Chicago Theater Review: BRIGHT STAR (BoHo Theatre at Greenhouse Theater Center)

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by Lawrence Bommer on March 24, 2019

in Theater-Chicago


You can savor heart and hope in every scene in Bright Star, BoHo Theatre’s new triumph in their upstairs home at the Greenhouse Theater Center. Nostalgic without escapism and redemptive with utterly earned emotions, this 2014 bluegrass musical by phenoms Steve Martin and Edie Brickell spins an irresistible tale. It’s full of unforced goodness and rewarded risk-taking, and steeped in Southern charm and down-home decency.

Here’s a surefire guarantee: These 18 songs, marinating in country comfort (there’s even a square dance) and ’40s’ fun (Jitterbugs and Lindy Hops), will win you from the first note to the last reprise.

Beautifully shaped by director/choreographer Ericka Mac and music director Julie B. Nichols, it spins a story inspired by real events. We encounter a marvelous to miraculous partnership between two unlikely benefactors. The time is 1945-6 (with flashbacks to 1923), the place North Carolina’s Blue Ridge Mountains, and the protagonist is Billy Cane (Jeff Pierpont, eager for everything), an ex-soldier who wrote for Stars and Stripes. With his “curious love of words” like “propinquity,” Billy hopes for the peacetime publication of vignettes about the hill folks of “Hicksville” that he’s learned to like.

Reuniting in the hamlet of Hayes Creek with his childhood chum — and soon sweetheart — Margo Crawford (enchanting Kiersten Frumkin), Billy discovers that his mom has died (“She’s Gone”). Happily, Daddy Cane (Peter Robel) has love to spare for his healing son.

Billy’s postwar life soon gets a major makeover: Taking a chance on an unfledged but promising chronicler is no-nonsense Alice Murphy (Missy Wise, astonishing in speech and song). She’s the editor of the progressive Asheville Southern Journal, a warm home to such burgeoning regional talents as Carson McCullers and Eudora Welty. This is the “bright star” that will give Billy the audience his talent requires.

Despite the somewhat snobbish resistance of the journal’s colorful employees, vivacious Lucy Grant (period-perfect Rachel Whyte) and barely closeted Darryl Ames (sardonic Dwayne Everett), Billy wins them over — and gets a much-appreciated windfall of a $10 check — by eloquently mining his memories in tales that touch.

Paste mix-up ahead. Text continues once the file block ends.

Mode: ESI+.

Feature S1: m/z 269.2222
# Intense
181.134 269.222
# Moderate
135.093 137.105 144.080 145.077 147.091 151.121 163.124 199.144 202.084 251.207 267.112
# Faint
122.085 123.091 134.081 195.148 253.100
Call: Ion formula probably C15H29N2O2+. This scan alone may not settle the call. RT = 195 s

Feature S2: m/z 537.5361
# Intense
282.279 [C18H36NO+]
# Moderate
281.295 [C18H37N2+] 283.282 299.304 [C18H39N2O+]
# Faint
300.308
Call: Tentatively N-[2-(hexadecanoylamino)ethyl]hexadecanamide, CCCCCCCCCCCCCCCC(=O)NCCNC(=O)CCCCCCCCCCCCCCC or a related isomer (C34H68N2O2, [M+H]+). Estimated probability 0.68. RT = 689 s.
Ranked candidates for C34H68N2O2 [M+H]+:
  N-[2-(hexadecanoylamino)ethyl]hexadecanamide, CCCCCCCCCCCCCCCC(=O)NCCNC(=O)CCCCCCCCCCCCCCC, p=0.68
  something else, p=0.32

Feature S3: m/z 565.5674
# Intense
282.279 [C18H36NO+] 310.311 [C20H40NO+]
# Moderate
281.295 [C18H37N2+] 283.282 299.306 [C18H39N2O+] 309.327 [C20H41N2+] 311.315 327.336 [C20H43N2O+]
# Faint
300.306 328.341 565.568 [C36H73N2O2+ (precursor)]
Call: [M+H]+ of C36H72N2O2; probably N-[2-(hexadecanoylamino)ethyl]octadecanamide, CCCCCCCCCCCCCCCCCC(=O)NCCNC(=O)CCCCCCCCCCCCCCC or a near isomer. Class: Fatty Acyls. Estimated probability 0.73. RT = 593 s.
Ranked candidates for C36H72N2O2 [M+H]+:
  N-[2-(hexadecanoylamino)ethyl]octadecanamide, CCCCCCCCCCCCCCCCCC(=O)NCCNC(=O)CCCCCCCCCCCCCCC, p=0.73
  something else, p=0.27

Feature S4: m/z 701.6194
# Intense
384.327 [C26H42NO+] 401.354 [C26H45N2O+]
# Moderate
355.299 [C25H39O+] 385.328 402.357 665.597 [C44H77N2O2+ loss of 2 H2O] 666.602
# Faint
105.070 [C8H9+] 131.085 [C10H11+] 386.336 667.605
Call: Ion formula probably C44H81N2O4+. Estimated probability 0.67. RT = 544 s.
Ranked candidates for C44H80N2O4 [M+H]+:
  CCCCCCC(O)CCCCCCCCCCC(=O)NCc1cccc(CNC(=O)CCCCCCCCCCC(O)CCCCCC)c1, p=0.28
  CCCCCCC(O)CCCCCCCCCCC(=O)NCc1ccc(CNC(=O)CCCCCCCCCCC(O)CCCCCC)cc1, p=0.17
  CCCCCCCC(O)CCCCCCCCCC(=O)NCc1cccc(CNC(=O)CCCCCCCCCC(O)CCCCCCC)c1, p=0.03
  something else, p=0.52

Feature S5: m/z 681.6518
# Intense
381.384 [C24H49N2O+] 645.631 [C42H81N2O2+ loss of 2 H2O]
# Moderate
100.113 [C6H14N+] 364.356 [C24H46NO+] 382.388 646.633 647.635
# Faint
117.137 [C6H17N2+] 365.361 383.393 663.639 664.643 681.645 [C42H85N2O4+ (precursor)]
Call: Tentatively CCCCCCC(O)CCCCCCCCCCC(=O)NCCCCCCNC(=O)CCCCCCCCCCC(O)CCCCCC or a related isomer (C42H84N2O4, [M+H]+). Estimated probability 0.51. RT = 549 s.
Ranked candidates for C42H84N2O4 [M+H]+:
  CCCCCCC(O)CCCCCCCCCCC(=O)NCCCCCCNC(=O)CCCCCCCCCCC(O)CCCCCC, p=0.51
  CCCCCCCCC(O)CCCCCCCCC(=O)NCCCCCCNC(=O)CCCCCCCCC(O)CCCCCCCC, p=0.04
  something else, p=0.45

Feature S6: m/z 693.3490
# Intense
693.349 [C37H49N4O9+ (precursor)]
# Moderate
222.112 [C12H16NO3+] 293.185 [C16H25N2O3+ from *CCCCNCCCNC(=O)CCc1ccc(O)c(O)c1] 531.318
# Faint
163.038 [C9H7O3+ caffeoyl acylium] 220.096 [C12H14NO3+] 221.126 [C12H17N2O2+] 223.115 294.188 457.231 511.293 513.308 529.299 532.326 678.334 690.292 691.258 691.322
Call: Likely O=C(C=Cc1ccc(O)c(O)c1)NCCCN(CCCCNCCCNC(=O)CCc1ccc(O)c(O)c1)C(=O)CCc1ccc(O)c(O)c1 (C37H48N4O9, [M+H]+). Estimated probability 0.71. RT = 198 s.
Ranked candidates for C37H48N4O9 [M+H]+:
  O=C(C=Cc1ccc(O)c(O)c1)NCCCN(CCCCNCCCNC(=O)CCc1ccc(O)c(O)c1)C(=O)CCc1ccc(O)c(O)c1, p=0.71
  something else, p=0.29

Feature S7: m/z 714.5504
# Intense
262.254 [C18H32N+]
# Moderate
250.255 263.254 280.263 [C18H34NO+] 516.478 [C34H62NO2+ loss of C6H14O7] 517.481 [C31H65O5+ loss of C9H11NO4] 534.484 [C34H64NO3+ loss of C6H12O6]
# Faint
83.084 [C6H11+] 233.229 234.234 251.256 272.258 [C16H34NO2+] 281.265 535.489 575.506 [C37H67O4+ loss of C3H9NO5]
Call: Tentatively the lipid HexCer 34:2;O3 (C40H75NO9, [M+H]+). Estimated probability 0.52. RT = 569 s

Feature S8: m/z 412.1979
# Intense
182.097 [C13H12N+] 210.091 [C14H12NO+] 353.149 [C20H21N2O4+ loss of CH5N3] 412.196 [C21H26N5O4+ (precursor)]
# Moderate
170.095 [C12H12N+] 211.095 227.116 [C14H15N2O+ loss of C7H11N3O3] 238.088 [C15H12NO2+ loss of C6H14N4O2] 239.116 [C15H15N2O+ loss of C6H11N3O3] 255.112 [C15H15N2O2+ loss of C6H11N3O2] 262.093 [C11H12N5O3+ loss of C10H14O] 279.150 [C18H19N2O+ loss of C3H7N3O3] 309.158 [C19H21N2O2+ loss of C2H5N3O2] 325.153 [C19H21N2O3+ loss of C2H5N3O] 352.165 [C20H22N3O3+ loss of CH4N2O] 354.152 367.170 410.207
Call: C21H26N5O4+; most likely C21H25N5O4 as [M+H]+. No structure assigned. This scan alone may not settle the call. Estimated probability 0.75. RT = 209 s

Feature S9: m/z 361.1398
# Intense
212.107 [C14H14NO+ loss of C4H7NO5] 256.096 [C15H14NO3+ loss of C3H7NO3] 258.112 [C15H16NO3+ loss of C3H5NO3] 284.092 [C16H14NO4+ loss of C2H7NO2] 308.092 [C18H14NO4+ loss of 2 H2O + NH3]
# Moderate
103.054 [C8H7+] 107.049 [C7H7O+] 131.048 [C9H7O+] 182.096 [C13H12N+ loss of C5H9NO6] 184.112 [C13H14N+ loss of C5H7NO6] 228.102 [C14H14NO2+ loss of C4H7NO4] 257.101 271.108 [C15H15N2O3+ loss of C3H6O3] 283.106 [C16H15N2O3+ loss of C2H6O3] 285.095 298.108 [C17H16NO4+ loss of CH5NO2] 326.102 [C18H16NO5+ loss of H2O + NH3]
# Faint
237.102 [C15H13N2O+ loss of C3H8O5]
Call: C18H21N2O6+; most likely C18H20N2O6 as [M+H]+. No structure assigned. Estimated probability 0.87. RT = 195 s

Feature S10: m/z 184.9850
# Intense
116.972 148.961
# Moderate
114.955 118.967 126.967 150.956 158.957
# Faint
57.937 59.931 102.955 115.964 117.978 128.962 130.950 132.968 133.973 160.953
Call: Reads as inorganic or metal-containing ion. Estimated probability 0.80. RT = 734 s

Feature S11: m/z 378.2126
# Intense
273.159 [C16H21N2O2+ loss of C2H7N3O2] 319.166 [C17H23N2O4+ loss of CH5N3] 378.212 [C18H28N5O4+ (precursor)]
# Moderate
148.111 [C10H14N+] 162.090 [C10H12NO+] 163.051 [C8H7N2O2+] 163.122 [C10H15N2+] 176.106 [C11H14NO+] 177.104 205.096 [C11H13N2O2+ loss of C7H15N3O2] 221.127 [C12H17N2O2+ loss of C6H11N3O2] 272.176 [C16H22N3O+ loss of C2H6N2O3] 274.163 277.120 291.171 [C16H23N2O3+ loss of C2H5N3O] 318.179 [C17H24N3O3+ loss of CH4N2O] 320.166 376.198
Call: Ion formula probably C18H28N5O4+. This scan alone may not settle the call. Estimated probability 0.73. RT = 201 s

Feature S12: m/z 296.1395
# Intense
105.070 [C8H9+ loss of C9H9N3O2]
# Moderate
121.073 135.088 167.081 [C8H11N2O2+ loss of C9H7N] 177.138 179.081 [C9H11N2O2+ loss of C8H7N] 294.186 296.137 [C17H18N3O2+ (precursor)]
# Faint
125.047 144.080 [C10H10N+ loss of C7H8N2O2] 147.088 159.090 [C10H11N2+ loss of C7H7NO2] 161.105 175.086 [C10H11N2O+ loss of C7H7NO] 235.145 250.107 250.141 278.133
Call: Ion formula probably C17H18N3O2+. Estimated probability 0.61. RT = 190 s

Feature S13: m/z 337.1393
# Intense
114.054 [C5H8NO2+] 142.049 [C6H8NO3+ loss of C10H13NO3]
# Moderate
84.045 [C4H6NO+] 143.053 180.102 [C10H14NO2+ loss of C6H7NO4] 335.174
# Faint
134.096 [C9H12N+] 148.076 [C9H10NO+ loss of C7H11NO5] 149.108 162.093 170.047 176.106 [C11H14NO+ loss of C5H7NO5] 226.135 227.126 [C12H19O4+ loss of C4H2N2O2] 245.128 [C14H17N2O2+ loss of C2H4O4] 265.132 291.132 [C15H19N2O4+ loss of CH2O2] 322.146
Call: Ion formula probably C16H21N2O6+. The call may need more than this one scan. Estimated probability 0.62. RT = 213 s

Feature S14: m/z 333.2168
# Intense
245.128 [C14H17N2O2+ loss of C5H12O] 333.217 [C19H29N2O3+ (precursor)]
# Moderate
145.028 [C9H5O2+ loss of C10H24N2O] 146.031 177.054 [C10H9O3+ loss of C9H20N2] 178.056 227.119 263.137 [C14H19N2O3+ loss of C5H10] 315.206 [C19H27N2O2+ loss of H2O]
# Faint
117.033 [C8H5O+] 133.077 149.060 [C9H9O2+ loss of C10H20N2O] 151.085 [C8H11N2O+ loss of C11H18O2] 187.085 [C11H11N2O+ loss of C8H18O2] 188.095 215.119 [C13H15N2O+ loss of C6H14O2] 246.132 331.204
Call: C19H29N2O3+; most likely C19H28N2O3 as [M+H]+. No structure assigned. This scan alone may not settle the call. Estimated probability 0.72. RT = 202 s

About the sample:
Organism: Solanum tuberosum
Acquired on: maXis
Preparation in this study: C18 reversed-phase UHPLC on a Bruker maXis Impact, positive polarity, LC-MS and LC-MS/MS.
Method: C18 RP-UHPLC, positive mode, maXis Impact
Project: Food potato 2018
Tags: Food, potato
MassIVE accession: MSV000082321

But there’s a back story in this show: It ultimately presents the power of forgiveness to manage miracles. We’re taken back 23 years to Zebulon, North Carolina when a 16-year-old Alice has a once-and-future liaison with the mayor’s son Jimmy Ray Dobbs (Josiah Robinson, growing and wising up). Both sets of parents, especially Mayor Josiah (a stern Scott Danielson), have problems with their puppy love (“Whoa, Mama” and “Firmer Hand”), even more so when Alice gives birth to a possibly bastard boy. With “A Man’s Gotta Do,” Jimmy’s dad teaches him all the wrong reasons to be one.

Alice is ecstatic to be a mom (“I Can’t Wait”) and Jimmy Ray shares her joy (“What Could Be Better”). But a disapproving dad halts their happiness — and the legend of the “Iron Mountain Baby,” placed in a valise and cast from a train, is born. It will take a second act filled with Dickensian surprises to sort out this sorrow from 1923.

Meanwhile, in 1945 Margo misses Billy (“Sun’s Gonna Shine”) but holds hard for better days. Alice’s visit to the Ozarks to discover Billy’s roots proves pivotal. Wonderful reconciliations follow, served up in splendid songs (“I Had a Vision” and “Always Will”). A late-blooming choral ballad (“So Familiar/At Long Last”) feels like a blessing in notes.

Played against Lauren M. Nichols’ latticework barn-door background, BoHo’s 150-minute rouser testifies to a bedrock truth we learn halfway through: The truth casts shadows, secrets that must be shared in order to make things right. Another truth: The 15-member ensemble and seven-strong band make musical magic over and over. Everyone in this good-time enterprise comes out golden.

photos by Cody Jolly Photography (1-10) and Katie Stanley (11-13)

Bright Star
BoHo Theatre
Greenhouse Theater Center, 2257 N Lincoln Ave.
Thurs-Sat at 8; Sun at 2
ends on May 5, 2019
for tickets, call 773.975.8150 or visit BoHo Theatre

for more shows, visit Theatre in Chicago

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